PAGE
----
Like many in IT, I am a big fan of Microsoft System Center Configuration Manager (SCCM). It’s one of those tools that you can’t really go without: it can help locate your company’s servers, desktops and mobile devices; it helps install client software, patch updates (see Microsoft Patch Tuesday); and it protects your endpoints and access control tools.
All good things, but…
Sometimes our beloved SCCM needs a little backup—like Robin to Batman.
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Disabled devices, enabled frustrations
A few months ago, one of our customers in the financial services industry came to us needing significant help fixing their devices. After logging into SCCM, support agents noticed that roughly 15% of their employee devices were not reporting to SCCM and became inactive, a common problem familiar to many in IT. Nonetheless, this subset of disabled devices created a serious vulnerability because SCCM couldn’t initiate the latest Windows security updates.
With the issue brewing below the surface, IT faced another dilemma:
In the pre-COVID world, IT used to resolve this problem by sending their support agents out to assist employees at their physical workstations. Typically, it would take an agent 5 – 10 minutes to successfully takeover and re-enable an employee’s device. This type of intervention wasn’t as disruptive back when employees met face-to-face. The employee could take a few minutes to grab a cup of coffee or go chat up a friend, and the issue would be fixed when he or she returned.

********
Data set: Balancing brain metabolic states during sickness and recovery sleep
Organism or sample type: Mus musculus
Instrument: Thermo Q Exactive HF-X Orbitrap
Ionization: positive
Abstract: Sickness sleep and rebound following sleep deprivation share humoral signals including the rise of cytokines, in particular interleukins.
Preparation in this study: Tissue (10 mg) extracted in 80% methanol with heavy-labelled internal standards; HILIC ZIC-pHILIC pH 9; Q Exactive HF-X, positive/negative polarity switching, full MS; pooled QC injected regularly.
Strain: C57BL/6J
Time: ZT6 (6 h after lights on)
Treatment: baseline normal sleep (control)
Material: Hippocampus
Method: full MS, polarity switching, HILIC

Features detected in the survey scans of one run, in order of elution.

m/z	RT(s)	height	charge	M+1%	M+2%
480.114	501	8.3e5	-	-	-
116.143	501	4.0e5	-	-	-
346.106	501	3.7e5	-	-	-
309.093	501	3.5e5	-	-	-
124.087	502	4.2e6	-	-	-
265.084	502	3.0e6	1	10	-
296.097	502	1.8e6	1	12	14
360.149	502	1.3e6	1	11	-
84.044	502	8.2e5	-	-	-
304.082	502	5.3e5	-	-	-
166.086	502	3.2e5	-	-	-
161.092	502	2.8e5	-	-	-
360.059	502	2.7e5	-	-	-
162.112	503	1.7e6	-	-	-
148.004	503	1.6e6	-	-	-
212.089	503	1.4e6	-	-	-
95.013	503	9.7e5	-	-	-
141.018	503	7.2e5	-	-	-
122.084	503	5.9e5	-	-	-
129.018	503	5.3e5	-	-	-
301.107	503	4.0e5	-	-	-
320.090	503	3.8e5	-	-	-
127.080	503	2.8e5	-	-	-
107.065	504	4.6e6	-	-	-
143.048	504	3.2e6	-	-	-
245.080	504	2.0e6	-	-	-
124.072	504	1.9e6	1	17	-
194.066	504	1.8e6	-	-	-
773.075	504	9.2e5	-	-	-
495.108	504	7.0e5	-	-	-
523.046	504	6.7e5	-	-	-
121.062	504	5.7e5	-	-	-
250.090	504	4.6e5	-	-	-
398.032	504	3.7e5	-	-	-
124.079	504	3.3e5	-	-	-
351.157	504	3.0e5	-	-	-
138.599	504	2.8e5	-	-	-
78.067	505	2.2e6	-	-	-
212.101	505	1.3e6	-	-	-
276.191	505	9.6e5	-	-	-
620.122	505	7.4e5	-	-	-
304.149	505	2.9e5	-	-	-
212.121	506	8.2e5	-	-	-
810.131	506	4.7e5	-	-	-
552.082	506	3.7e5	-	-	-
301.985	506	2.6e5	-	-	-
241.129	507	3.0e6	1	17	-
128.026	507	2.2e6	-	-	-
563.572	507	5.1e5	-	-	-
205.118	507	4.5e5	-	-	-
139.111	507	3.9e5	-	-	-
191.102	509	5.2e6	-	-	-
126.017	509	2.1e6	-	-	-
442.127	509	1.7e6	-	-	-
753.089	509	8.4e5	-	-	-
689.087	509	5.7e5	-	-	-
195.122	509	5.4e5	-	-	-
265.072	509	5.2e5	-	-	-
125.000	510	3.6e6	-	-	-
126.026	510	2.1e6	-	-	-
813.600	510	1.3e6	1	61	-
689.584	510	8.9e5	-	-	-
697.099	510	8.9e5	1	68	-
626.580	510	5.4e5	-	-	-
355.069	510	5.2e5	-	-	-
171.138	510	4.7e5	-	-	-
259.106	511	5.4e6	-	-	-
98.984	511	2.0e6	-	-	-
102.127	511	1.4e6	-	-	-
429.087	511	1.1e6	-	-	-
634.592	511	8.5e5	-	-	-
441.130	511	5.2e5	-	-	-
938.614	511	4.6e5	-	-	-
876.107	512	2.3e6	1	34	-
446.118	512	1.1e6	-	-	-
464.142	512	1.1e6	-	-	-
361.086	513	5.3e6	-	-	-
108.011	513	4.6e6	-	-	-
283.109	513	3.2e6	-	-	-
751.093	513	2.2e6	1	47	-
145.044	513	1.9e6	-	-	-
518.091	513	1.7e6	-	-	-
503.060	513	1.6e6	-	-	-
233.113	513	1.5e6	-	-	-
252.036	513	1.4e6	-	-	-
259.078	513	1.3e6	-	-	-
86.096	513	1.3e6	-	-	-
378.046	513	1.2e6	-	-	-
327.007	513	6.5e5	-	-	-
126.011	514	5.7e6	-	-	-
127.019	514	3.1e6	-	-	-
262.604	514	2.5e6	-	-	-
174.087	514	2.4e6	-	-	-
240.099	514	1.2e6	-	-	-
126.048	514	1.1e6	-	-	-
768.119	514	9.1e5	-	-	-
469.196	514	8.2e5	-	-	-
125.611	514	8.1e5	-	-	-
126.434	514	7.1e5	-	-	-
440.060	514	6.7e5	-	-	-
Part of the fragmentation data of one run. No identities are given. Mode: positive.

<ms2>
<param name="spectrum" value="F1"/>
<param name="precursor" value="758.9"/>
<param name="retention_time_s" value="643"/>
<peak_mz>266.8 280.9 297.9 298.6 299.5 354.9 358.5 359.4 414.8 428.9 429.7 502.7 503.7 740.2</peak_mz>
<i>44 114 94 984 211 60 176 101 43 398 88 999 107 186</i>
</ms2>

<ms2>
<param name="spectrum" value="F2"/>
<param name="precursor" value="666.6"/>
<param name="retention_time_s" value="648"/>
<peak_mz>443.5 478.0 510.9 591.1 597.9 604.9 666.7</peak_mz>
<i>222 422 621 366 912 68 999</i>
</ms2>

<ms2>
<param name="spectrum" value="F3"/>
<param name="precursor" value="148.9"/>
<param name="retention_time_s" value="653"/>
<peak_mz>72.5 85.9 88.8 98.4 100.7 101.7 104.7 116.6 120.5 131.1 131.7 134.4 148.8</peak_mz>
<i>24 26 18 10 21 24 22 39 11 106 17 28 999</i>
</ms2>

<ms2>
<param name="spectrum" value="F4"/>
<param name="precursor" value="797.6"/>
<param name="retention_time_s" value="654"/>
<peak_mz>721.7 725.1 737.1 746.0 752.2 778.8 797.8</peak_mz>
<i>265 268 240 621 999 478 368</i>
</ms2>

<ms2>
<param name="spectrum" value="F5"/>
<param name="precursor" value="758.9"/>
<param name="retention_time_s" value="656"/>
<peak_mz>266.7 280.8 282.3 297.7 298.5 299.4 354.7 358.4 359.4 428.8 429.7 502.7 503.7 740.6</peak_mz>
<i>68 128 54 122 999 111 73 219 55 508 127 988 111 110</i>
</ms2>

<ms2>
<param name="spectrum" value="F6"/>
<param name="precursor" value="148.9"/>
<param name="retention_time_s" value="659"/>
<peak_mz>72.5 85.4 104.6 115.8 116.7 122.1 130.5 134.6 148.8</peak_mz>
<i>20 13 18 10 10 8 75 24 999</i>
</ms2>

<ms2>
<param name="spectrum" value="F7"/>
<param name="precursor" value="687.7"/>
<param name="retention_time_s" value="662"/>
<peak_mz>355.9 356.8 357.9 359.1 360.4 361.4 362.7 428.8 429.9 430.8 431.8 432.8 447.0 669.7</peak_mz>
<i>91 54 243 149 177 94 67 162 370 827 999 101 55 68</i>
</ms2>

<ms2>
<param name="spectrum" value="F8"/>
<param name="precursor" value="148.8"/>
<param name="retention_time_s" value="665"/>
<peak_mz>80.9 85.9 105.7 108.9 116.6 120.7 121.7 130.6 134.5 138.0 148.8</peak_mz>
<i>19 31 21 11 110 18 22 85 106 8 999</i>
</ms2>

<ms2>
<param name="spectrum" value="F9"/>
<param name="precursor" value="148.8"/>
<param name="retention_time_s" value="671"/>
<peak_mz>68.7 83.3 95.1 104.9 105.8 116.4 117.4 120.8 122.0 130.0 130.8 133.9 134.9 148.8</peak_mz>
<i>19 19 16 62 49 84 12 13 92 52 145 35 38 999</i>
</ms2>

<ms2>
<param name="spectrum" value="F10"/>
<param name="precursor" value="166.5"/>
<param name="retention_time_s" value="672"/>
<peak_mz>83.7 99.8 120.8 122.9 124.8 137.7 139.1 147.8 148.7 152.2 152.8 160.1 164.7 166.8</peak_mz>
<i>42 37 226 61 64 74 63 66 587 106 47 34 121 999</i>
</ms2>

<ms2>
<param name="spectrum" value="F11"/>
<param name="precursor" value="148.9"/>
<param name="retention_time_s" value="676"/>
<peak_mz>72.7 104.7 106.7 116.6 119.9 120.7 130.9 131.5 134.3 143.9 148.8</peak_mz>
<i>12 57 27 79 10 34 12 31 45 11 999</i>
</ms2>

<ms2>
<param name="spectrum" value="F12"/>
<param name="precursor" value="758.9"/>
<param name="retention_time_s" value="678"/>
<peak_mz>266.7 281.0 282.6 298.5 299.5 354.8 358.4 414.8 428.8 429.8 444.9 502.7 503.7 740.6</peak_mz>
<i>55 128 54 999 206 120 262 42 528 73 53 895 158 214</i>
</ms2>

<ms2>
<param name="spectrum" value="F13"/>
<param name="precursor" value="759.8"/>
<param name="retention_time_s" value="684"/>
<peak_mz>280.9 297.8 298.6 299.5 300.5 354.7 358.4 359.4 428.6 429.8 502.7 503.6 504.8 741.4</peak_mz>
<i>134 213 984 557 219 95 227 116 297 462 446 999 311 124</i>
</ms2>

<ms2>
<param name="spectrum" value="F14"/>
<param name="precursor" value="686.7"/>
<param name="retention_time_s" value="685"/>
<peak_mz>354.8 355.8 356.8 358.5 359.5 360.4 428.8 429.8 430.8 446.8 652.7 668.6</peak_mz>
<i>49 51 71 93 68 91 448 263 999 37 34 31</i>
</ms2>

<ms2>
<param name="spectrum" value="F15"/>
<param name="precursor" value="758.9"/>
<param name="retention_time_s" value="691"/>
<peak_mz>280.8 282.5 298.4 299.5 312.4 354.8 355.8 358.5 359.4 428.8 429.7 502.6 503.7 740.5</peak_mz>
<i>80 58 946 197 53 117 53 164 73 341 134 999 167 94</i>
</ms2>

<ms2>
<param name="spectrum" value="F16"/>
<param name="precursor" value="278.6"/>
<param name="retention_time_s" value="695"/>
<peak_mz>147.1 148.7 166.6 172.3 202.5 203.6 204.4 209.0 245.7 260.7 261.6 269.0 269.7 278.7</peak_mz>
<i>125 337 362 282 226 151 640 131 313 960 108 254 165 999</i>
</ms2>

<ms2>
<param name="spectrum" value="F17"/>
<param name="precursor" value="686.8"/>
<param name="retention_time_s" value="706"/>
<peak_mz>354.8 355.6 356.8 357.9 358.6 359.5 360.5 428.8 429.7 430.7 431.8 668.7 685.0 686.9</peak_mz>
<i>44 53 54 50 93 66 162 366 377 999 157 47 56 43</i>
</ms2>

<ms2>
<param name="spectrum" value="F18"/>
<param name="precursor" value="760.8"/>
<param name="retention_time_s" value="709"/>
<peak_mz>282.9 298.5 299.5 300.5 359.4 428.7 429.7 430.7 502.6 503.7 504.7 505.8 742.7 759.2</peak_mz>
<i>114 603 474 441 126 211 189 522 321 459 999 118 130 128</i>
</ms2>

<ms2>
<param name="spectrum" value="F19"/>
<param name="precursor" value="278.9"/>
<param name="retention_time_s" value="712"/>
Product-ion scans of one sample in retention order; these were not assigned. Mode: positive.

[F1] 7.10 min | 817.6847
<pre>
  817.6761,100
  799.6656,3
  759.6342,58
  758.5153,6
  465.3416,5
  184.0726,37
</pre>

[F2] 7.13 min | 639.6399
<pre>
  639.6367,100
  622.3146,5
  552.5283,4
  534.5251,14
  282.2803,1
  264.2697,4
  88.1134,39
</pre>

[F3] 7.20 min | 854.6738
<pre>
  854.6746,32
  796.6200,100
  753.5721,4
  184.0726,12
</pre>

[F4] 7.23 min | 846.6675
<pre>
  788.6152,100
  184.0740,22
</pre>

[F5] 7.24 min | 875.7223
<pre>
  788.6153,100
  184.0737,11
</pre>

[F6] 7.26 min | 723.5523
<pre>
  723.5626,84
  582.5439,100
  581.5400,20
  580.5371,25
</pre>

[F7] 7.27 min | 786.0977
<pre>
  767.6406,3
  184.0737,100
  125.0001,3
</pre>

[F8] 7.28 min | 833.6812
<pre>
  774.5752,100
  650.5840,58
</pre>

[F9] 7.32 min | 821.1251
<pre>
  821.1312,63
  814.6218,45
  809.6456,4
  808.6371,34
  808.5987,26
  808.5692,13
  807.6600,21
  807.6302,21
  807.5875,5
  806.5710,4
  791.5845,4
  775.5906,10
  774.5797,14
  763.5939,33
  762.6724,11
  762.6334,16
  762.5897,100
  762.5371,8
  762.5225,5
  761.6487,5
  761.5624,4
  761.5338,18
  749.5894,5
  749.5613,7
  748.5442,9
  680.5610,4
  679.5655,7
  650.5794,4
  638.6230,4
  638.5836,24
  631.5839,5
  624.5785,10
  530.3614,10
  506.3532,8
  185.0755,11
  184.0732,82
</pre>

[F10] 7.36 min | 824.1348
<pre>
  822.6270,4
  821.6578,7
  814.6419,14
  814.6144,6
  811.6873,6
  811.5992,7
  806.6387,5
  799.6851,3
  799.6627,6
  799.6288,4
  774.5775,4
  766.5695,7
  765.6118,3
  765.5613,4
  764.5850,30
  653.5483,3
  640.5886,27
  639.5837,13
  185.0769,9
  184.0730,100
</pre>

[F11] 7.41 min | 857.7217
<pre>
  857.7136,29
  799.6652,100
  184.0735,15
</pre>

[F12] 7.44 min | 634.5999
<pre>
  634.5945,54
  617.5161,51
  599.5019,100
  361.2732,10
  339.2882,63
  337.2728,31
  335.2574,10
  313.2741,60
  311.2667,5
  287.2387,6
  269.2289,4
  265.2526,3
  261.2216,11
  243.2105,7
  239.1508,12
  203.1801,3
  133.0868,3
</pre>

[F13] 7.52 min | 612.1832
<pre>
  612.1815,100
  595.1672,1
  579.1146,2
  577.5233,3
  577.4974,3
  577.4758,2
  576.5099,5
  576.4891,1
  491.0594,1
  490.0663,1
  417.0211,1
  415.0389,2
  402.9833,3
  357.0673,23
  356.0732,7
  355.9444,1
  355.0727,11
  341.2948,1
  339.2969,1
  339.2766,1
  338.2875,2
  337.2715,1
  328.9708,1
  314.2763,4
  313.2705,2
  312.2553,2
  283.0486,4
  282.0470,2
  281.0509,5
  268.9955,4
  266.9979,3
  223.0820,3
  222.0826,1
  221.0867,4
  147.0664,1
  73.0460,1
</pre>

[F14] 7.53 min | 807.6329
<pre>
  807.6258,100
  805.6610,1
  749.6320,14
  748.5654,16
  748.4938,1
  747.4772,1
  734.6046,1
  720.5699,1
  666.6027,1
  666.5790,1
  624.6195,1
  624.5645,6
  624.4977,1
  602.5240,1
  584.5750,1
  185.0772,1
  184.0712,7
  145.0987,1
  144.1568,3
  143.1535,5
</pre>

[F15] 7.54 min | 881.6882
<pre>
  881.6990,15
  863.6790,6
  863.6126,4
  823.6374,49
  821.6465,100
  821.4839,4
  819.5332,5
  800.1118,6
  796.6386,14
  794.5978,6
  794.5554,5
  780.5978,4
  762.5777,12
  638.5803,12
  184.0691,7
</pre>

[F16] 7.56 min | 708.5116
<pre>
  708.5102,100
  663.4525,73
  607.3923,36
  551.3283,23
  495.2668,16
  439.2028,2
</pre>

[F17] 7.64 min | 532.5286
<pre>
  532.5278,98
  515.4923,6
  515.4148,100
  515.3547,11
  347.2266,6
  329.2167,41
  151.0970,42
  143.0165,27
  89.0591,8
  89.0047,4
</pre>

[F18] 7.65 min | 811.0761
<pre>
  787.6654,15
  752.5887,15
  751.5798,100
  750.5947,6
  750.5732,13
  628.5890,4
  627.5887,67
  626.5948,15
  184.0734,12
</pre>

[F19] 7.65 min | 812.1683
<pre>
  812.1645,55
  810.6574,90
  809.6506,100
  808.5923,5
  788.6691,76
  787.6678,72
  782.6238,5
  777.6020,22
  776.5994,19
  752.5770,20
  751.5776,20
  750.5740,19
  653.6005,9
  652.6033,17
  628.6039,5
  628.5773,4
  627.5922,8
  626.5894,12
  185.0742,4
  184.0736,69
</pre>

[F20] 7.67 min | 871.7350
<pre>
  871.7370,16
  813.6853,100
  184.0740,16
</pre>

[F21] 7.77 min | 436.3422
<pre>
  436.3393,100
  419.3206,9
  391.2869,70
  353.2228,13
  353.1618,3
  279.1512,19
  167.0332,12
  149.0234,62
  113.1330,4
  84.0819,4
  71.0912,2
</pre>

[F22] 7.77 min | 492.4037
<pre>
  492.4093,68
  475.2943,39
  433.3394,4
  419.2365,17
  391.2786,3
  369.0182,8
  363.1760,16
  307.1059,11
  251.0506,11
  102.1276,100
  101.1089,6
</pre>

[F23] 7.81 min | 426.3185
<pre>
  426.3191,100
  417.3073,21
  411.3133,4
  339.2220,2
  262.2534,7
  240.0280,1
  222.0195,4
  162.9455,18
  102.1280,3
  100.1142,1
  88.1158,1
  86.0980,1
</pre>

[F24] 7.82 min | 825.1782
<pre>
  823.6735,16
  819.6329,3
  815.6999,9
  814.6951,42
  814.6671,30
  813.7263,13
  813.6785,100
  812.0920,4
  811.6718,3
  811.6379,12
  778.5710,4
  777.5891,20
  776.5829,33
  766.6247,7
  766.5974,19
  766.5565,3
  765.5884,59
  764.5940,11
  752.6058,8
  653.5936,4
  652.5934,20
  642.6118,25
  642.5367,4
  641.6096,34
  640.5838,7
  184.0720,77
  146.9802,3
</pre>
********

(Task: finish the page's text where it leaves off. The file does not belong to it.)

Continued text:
Now IT had to throw that entire process out the window. With the staff working from home, IT would be forced to remote-in and manually fix the affected devices. This time around, IT wouldn’t be able to use any visual clues before approaching employees. They couldn’t tell somebody to take a break and stroll around the office while they worked on a fix. For remote workers, their laptop, desktop, or mobile device is the office.
Automating fixes for better SCCM support
Luckily, the IT team was able to use Nexthink’s library of built-in automations to fix the affected devices in the background. Nexthink’s powerful integration with SCCM has enabled this IT team to quickly retrieve missing client status information and proactively resolve any issues at scale. As you can imagine, this has saved significant time on IT’s side and allowed their remote employees to work without any annoying disruptions.
What Nexthink automations do our customers use?
Here is a list of powerful scripts that complement SCCM:
Invoke MEMCM Client Policy Actions
- This script will trigger the execution of the desired MEMCM execution policy on the device.
Get/Restore SCCM Client Status
- This script will retrieve and restore SCCM-related client services status (SMS Agent, BITS, WMI, etc.) and information on devices.
Invoke SCCM Client Auto-repair
- This script executes the Configuration Manager repair based on Microsoft’s script center recommendations.
Start task Application or Task sequence
- This script triggers any SCCM Task Sequence, application or program, based on its ID.
For more information on Nexthink’s integration with SCCM, click here.
Tiago Antão, Solution Consulting Director, Nexthink
If your IT department is eager to improve their work-from-anywhere (WFA) program and they seek tangible, proactive solutions, then contact a Nexthink representative today.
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